events, News, staff

Broadway, Harlem… and London

Motley, 1929

Dr Harvey G. Cohen spoke at a London Jazz Festival event in the Purcell Room last week, an evening of music and discussion on the theme of Harlem Meets Broadway.

Jack Jaffe of the newsletter Music and Words writes: “For me, this was the highlight of the week. Alyn Shipton, jazz critic on the Times and author of the definitive New History Of Jazz, chaired a first set colloquium with two King’s College academics: Harvey Cohen, lecturer in Cultural & Creative Industries and author of Duke Ellington’s America, and Cliff Eisen, Professor of Music History, and a Mozart, Frank Loesser and Cole Porter aficionado.

“Their discussion focused on two musician-composers, Benny Carter and Johnny Hodges, both of whom were exceptional talents. If Carter takes precedence, it was because he was a multi-instrumentalist, playing sax, trombone, trumpet, piano as well as a superb arranger. Harlem in the 1920’s was a magnet for musicians and Manhattanites attracted by the new music: jazz, as played at the Cotton Club. (And also a home from home for substance abuse, though the speakers didn’t refer to it.)

“The discourse was punctuated by a lively septet led by trombonist/broadcaster Campbell Burnap, with Dave Gelly (tn sax), Martin Litton (p), Pete Morgan (bass). Richard Pite (dr), Enrico Tomasso (tr) and Trevor Whiting (al sax). Campbell’s gravelly vocals could also be heard. The second set was mainly musical, with occasional anecdotes from the musicians. One wistful composition by Benny Carter, ‘All About You’, was souffl’d neatly by Martin Litton and I later discovered that it had no lyric. […]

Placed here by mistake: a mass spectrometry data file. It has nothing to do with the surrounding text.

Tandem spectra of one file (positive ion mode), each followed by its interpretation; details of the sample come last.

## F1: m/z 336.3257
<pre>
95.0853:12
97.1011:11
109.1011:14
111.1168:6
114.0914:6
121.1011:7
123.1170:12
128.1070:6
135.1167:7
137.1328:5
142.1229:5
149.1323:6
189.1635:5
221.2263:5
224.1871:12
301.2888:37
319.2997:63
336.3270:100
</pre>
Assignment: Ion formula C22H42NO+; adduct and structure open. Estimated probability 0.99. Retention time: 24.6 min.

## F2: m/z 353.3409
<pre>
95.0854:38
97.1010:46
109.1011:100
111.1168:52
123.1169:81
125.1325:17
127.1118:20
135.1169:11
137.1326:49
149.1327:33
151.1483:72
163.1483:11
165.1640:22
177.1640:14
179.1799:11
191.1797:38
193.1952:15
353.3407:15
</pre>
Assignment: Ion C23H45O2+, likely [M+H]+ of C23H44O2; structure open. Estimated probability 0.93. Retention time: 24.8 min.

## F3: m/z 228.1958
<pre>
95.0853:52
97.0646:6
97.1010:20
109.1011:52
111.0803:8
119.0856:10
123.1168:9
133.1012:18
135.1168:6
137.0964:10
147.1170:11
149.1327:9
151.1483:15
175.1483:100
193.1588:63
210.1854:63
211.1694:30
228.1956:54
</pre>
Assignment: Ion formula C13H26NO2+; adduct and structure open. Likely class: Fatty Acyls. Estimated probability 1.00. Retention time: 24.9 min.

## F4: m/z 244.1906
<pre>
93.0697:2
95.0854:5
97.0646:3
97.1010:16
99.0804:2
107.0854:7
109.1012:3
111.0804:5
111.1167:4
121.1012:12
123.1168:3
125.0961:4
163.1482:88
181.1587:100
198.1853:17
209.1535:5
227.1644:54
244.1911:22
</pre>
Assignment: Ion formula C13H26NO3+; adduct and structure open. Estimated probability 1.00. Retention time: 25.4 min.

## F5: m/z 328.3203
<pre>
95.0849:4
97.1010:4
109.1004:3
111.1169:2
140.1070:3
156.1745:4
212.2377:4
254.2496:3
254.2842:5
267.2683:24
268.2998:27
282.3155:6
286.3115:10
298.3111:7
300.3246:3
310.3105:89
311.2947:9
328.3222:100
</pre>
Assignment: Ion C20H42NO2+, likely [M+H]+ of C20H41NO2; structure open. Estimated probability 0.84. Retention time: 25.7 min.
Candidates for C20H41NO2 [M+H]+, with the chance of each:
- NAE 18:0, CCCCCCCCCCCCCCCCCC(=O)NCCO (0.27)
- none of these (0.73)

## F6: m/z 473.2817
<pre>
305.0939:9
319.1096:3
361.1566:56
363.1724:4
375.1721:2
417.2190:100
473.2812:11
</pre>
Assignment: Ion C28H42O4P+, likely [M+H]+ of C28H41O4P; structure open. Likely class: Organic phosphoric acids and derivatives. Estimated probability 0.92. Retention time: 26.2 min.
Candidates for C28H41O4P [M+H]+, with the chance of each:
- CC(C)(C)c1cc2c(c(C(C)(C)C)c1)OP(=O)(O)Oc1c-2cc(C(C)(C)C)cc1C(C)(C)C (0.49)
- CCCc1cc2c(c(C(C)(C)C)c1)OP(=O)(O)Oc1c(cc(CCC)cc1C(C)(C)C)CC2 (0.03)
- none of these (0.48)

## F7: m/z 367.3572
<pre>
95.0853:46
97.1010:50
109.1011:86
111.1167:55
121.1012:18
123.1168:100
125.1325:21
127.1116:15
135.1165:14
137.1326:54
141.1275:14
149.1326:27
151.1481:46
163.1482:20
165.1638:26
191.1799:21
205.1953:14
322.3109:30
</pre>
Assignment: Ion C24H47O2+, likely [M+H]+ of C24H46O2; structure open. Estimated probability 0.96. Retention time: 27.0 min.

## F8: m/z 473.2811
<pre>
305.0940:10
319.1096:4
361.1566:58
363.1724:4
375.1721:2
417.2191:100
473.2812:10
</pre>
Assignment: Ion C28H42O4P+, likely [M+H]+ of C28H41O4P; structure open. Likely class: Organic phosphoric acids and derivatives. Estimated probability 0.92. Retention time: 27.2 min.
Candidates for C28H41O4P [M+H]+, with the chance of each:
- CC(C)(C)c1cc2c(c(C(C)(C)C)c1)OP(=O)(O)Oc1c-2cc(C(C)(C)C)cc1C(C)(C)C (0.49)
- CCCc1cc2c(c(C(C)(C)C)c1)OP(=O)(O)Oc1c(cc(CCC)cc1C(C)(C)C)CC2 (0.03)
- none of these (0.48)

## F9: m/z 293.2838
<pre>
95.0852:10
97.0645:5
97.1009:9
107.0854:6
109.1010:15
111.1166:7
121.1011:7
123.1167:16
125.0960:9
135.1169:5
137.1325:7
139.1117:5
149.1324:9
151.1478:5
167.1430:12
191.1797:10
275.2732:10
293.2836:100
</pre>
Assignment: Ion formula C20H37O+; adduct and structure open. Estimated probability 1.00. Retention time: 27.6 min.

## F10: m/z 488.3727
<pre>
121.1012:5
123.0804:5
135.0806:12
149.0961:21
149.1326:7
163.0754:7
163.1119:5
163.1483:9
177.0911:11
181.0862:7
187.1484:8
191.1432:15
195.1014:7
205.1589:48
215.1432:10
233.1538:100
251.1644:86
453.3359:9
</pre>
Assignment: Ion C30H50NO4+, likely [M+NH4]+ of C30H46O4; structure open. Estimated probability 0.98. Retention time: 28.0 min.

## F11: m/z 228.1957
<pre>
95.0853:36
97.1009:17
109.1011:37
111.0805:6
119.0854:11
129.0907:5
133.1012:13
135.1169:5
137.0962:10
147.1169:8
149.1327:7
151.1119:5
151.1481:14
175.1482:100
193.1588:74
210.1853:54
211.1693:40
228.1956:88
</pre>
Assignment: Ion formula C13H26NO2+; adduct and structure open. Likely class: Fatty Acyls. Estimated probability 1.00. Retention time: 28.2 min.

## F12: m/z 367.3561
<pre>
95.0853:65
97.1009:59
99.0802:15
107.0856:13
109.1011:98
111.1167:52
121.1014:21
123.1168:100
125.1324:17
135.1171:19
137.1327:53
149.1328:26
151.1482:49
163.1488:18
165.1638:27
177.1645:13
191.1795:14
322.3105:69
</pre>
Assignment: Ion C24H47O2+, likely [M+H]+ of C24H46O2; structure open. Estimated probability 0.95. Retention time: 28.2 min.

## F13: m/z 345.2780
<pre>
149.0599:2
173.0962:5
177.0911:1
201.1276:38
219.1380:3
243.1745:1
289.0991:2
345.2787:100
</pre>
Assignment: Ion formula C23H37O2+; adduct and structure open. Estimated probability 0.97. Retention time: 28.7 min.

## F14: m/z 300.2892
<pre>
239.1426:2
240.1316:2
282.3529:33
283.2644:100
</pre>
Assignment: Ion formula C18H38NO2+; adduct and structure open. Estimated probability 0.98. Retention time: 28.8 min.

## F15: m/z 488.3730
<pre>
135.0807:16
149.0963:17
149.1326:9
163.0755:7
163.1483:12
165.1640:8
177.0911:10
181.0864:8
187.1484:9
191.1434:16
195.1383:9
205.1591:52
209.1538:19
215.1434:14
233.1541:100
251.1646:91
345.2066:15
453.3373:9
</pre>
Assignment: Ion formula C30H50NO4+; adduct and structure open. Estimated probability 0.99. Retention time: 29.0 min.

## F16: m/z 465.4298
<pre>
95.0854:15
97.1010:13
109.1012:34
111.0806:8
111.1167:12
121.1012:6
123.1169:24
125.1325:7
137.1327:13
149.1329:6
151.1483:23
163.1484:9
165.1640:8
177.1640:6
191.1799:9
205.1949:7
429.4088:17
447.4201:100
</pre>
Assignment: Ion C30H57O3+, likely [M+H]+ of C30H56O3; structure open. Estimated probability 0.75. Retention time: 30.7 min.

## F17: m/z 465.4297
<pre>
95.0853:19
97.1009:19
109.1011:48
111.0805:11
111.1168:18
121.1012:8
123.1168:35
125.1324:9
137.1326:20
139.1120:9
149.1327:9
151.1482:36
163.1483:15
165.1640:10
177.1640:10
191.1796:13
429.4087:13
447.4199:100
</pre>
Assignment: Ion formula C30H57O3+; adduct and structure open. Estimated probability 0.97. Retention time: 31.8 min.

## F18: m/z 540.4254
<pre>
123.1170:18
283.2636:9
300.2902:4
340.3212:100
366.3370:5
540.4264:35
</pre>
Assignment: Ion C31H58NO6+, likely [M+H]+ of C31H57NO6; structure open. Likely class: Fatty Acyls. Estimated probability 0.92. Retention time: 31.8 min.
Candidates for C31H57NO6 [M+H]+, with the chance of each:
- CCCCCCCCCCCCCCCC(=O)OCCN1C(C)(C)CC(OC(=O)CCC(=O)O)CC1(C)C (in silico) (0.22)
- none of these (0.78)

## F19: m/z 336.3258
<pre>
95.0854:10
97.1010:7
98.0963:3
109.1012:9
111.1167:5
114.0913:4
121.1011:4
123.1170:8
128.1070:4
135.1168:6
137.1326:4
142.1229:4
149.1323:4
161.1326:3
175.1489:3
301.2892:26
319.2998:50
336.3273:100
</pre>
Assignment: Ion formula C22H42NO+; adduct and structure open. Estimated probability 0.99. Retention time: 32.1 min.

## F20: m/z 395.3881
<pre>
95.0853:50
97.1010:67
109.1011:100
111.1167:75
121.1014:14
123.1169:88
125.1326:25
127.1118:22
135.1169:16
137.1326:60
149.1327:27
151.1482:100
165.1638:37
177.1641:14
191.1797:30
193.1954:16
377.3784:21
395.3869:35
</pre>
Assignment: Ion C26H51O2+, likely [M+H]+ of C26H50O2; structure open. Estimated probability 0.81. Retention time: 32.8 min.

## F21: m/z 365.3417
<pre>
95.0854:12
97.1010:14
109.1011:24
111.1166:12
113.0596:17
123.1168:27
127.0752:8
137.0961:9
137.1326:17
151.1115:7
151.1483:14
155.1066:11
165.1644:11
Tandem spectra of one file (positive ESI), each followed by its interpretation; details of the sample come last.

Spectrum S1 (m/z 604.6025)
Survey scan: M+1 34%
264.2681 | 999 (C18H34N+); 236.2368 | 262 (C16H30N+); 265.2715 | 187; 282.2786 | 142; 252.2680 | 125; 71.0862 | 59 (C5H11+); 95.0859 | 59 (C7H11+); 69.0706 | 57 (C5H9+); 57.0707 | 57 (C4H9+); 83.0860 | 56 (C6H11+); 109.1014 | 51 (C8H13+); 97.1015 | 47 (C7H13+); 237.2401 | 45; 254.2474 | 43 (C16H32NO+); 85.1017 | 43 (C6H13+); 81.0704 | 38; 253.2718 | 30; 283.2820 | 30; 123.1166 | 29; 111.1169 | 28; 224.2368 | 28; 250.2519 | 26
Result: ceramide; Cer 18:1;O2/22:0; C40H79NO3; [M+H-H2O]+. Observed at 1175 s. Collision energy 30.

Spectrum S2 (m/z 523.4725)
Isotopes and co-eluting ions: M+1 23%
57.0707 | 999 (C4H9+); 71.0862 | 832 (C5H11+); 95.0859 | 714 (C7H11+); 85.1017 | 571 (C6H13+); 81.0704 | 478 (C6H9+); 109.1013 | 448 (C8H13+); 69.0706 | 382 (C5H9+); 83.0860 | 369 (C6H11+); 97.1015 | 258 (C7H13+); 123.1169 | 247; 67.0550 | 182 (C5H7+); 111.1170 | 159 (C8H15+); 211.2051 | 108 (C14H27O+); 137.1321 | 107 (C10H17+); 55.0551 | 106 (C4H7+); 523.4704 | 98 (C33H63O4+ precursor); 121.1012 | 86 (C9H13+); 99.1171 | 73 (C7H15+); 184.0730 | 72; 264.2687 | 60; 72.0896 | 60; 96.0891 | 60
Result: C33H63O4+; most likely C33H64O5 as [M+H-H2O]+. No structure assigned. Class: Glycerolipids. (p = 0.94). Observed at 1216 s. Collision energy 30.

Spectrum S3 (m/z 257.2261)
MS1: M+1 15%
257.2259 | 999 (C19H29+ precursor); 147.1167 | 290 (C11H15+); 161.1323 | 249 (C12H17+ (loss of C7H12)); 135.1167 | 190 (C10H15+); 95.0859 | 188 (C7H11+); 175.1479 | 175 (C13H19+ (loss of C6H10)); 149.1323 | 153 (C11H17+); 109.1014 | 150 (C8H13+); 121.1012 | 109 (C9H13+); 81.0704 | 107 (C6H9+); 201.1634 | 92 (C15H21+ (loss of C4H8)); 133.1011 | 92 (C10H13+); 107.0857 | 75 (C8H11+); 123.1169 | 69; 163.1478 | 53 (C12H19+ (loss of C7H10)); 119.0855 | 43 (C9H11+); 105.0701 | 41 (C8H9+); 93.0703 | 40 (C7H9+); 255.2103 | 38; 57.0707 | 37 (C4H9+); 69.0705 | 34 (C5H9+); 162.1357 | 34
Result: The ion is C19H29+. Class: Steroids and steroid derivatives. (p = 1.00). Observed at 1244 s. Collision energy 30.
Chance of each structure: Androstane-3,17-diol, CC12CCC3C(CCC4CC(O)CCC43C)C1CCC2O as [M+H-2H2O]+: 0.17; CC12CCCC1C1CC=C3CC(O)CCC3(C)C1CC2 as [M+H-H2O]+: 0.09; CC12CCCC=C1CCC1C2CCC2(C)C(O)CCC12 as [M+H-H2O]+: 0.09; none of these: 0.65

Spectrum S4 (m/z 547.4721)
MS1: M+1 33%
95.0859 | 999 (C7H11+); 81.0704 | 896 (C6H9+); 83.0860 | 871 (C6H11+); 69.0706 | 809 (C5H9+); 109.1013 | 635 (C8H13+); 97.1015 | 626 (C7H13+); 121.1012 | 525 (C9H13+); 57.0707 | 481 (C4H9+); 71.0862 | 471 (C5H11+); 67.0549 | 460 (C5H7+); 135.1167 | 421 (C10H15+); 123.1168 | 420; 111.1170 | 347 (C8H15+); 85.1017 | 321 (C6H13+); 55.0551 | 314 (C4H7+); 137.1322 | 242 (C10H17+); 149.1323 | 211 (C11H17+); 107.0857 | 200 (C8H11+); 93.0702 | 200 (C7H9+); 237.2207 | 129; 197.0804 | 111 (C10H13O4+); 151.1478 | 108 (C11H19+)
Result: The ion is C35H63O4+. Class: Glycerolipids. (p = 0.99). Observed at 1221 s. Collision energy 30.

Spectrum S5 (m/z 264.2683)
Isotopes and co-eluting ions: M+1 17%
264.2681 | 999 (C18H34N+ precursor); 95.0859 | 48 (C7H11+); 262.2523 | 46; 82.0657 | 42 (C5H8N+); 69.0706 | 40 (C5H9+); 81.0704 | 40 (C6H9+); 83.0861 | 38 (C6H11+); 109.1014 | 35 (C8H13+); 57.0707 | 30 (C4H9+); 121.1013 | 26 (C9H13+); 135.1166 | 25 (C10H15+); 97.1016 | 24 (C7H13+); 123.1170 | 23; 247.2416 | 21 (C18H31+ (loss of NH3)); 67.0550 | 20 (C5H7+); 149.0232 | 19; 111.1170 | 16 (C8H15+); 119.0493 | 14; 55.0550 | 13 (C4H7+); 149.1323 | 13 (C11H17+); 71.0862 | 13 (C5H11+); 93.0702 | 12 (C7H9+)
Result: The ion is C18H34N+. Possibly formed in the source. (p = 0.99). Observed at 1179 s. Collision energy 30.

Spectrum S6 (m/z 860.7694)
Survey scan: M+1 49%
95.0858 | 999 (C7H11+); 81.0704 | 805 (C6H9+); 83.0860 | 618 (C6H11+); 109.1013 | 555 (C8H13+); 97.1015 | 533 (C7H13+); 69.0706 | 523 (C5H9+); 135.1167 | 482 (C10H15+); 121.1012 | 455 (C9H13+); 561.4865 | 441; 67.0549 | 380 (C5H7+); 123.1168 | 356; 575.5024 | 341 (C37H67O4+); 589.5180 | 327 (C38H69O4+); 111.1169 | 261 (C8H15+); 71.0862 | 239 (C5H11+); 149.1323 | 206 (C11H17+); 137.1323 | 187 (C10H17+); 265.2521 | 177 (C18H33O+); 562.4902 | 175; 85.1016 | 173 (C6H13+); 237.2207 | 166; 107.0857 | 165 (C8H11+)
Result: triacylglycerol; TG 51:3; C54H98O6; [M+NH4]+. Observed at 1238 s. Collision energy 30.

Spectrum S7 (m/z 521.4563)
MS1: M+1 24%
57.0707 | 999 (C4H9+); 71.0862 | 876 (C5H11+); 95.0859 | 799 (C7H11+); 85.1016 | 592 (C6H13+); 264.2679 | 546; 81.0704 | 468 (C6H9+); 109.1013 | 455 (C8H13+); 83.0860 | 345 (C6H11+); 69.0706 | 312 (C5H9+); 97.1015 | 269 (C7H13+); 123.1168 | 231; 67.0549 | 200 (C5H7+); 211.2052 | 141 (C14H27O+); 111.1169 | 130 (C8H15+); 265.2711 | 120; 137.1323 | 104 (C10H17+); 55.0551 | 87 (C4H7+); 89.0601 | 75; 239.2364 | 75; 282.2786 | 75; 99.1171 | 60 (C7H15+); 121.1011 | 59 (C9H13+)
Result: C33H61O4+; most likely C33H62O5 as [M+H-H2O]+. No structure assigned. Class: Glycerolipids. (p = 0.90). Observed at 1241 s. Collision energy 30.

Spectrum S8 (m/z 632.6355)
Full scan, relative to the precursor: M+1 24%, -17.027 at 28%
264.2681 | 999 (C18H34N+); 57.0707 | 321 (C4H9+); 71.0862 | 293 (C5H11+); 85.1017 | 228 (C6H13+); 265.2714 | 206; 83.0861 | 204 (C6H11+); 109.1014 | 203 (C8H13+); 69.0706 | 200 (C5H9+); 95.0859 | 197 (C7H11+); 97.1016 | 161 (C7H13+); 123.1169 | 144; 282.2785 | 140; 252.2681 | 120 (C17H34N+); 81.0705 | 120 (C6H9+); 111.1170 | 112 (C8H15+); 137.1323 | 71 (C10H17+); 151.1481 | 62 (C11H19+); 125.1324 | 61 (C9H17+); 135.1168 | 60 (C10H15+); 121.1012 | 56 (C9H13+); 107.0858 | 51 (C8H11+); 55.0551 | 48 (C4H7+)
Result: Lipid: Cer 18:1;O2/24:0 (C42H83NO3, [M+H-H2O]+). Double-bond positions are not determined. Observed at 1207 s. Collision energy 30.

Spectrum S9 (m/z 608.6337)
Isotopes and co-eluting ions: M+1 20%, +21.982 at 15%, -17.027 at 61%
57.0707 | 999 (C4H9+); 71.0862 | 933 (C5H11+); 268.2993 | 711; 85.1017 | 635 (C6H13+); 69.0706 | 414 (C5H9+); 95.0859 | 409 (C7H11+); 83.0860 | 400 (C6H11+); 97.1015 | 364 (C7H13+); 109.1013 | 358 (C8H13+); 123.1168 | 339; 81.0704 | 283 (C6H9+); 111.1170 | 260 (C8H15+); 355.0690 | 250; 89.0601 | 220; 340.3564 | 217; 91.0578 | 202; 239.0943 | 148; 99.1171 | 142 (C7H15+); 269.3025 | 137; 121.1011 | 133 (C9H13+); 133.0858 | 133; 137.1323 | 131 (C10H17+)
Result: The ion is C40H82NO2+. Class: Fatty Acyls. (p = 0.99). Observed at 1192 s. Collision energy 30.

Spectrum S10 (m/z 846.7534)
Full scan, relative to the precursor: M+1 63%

“Altogether, a very pleasant and entertaining 2.5 hours […] The speakers were well-informed, the musicians excellent, the soaring horn of Enrico Tomasso was
sublime, and the audience went home smiling. More talk and play experiences, please.”

Yes, sir!


1 thought on “Broadway, Harlem… and London”

Leave a Reply

Fill in your details below or click an icon to log in: Logo

You are commenting using your account. Log Out /  Change )

Twitter picture

You are commenting using your Twitter account. Log Out /  Change )

Facebook photo

You are commenting using your Facebook account. Log Out /  Change )

Connecting to %s